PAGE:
Excerpts from Mitgang, Herbert. “Behind the Best Sellers: J.R.R. Tolkien.” New York Times (October 2 1977), 48.
“After Professor Tolkien’s death at 81, international readers hoped that Middle-earth would somehow continue to live. The author’s son, Christopher, a World War II R.A.F. pilot, resigned his fellowship in Old English at Oxford and devoted himself to his father’s works. From a vast amount of writing, Christopher Tolkien relates, ‘I set myself to work out a single text, by selection and arrangement. Here and there I had to develop the narrative out of notes and rough drafts. I had to make many choices between competing versions. Essentially, it was a job of organization, not of completion, and the result was ‘The Silmarillion.’”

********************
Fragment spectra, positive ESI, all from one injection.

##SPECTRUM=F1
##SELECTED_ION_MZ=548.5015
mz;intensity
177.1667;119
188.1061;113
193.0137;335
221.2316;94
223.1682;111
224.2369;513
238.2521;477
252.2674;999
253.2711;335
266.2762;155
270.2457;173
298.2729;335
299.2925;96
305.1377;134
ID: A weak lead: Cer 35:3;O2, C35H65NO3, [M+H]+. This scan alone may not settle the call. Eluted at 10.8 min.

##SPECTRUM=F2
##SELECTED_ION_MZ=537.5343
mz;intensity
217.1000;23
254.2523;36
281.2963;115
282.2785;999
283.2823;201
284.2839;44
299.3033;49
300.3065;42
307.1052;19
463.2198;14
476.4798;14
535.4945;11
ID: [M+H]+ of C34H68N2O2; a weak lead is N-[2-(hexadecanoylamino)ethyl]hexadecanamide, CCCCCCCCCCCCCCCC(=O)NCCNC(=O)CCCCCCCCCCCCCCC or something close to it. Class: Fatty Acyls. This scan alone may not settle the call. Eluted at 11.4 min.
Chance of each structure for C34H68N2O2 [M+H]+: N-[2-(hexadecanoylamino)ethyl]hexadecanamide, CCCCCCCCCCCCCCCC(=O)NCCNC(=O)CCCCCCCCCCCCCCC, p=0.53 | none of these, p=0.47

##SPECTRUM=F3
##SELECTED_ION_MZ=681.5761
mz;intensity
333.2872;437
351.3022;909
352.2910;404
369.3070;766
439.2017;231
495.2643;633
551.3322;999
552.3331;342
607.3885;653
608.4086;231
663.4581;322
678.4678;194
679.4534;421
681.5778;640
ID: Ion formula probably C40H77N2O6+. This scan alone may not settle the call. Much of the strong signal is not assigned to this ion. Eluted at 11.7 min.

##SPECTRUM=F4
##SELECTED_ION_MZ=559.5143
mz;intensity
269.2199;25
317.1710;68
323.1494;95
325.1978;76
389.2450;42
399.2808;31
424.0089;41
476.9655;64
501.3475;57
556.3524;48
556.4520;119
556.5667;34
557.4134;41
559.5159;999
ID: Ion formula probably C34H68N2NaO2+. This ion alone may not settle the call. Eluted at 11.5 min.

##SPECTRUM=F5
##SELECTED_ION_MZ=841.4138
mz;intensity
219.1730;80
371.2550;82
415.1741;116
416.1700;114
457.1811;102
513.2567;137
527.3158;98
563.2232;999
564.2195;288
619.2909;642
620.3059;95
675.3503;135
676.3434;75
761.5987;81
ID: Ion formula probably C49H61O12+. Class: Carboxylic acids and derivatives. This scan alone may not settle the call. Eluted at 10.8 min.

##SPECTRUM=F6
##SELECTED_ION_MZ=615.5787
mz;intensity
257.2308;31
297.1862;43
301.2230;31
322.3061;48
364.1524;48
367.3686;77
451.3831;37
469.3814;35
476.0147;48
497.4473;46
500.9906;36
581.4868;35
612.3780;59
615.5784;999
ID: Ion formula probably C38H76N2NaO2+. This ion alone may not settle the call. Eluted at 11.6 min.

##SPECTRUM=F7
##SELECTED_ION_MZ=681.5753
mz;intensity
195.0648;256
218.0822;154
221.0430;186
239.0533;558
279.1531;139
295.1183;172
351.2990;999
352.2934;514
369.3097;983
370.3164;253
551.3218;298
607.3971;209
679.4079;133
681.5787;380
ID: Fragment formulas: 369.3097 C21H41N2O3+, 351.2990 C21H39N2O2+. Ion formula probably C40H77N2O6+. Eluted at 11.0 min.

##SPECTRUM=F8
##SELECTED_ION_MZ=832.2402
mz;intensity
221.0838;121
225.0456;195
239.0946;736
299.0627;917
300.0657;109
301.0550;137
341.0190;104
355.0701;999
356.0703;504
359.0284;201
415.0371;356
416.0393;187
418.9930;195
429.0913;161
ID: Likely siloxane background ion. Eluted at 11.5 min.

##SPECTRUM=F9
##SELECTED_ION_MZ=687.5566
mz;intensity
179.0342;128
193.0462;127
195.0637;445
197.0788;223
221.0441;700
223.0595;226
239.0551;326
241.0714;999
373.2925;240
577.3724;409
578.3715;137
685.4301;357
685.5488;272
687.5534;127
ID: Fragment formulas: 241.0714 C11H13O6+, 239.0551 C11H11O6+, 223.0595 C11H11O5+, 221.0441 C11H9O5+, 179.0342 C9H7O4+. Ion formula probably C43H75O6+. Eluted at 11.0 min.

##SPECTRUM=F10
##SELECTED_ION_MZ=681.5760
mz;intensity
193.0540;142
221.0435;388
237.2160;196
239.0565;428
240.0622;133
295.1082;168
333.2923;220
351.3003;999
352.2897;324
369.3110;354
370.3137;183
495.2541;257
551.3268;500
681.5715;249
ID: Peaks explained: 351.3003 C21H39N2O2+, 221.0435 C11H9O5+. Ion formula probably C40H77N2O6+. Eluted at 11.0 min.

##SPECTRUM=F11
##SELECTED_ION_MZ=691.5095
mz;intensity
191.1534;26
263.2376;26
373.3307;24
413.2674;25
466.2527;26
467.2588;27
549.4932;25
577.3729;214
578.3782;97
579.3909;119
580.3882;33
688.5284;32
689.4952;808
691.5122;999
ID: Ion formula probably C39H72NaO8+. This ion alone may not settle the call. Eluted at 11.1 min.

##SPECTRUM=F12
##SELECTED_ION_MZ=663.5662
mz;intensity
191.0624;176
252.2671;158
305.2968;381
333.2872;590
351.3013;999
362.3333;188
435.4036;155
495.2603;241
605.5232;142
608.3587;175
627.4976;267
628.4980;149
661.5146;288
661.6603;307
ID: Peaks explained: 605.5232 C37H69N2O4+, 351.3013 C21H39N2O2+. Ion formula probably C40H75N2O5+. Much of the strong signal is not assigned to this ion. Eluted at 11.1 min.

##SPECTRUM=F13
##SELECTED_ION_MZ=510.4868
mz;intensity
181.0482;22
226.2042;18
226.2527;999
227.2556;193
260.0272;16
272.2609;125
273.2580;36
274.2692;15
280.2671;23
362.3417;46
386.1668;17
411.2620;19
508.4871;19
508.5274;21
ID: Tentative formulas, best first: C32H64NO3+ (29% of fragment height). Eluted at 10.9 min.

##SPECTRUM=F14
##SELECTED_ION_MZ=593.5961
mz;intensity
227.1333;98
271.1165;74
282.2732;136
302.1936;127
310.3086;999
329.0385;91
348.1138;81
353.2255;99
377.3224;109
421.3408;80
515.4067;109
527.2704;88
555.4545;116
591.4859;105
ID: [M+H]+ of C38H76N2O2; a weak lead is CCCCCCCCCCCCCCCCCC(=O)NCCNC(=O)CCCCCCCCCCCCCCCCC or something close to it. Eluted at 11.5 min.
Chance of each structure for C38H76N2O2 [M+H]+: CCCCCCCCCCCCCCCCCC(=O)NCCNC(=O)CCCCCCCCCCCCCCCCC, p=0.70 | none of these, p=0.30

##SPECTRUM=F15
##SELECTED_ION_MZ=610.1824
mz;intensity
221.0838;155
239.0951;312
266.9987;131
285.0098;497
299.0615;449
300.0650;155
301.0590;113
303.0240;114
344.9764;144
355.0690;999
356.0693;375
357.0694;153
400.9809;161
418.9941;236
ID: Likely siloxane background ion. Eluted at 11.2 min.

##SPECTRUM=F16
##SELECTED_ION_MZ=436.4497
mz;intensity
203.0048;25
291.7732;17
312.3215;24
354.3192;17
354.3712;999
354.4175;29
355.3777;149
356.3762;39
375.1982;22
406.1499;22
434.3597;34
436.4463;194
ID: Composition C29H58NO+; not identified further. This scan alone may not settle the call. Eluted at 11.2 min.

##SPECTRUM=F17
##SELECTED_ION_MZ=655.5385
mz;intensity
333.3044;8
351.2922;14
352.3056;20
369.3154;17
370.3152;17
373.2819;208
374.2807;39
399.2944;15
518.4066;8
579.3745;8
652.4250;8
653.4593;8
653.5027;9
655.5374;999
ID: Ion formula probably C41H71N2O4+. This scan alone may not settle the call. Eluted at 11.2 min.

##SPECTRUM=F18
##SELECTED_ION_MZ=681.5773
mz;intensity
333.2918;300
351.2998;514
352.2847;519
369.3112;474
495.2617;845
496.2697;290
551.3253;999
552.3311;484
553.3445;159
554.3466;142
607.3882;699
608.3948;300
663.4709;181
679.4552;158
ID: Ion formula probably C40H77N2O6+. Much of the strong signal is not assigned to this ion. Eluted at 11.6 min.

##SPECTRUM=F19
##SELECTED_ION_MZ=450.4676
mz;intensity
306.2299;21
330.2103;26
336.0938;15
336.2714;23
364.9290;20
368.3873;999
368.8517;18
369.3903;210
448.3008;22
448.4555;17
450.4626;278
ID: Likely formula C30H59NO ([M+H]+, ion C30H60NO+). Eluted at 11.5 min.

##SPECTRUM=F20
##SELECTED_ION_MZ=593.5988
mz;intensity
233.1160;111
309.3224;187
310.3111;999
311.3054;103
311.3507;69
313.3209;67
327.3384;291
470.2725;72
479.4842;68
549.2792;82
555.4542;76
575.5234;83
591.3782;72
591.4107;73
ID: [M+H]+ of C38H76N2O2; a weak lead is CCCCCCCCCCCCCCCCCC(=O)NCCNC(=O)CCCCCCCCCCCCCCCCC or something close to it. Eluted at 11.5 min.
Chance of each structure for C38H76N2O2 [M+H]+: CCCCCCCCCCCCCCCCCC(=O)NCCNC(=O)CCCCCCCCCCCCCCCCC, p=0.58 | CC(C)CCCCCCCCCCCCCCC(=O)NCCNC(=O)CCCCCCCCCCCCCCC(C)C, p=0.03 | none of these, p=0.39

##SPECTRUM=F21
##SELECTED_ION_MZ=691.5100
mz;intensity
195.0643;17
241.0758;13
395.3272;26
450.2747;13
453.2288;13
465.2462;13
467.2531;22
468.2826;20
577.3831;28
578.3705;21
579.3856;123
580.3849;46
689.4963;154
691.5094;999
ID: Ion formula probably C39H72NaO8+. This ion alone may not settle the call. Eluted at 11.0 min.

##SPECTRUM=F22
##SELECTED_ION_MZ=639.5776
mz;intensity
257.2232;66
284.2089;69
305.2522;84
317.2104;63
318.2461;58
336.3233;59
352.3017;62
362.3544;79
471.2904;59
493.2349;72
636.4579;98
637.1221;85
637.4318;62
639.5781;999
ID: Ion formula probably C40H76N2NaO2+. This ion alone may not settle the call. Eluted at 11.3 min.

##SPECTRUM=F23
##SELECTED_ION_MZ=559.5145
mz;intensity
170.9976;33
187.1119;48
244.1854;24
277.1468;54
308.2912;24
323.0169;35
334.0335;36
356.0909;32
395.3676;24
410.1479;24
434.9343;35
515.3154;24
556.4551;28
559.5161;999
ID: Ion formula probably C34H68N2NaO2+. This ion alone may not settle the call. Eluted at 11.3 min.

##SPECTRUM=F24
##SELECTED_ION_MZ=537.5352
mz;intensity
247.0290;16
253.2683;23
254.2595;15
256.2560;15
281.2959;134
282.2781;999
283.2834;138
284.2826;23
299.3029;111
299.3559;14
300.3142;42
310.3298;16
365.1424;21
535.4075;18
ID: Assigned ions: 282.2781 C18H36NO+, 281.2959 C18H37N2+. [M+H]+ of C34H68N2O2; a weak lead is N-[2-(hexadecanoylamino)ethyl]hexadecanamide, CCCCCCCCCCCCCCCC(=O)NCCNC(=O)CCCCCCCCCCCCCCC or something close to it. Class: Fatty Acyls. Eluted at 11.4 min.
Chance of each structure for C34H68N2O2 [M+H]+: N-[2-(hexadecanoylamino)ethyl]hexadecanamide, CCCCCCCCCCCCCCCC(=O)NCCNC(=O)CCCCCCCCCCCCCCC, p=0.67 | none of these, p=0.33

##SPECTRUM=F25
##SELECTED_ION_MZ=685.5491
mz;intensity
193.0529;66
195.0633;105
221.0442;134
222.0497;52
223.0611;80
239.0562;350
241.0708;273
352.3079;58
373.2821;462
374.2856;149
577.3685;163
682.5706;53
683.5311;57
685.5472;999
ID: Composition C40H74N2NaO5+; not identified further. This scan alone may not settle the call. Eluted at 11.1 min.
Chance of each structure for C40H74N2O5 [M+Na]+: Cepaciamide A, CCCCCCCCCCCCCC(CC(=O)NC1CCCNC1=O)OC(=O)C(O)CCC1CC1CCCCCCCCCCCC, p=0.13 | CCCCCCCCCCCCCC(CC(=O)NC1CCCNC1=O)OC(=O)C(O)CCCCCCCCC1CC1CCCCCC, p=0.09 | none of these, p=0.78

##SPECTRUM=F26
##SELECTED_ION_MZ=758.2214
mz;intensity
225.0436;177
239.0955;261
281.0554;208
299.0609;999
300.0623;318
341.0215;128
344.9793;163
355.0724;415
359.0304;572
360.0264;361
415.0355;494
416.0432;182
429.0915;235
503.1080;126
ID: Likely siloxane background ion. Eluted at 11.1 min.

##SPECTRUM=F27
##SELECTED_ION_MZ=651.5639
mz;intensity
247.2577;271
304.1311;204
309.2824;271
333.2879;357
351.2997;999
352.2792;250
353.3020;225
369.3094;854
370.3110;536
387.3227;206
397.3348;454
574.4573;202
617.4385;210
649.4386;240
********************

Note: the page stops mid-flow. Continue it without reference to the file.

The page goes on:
“‘If you imagine the archetype of the Oxford don, you have him,’ said Rayner Unwin. ‘He was a little offputting and at a distance, until you go to know him, and then he became immensely warm. Fame puzzled him. He was not pretentious. He lived in a very simple way, wrapped up in his family and own internal world. He laughed a lot and smoked his pipe a lot.’”
Unwin: “‘He took criticism in one of two ways–ignore it completely or go back to Square One and do it all over again.’”
Unwin: “‘He was a great philologist, and he knew precisely the way he wanted to say things. In a sense, I was more his correspondent than his editor during ‘The Lord of the Rings.’ His spellings could be eccentric–his plural of dwarf was dwarves, for example. Once a printer corrected all his so-called misspellings. Tolkien was furious. The printer then quoted as his authority the Oxford English Dictionary. And Tolkien responded, ‘Why, I wrote the O.E.D.!’ As a matter of fact, he had worked on it early in his career.’”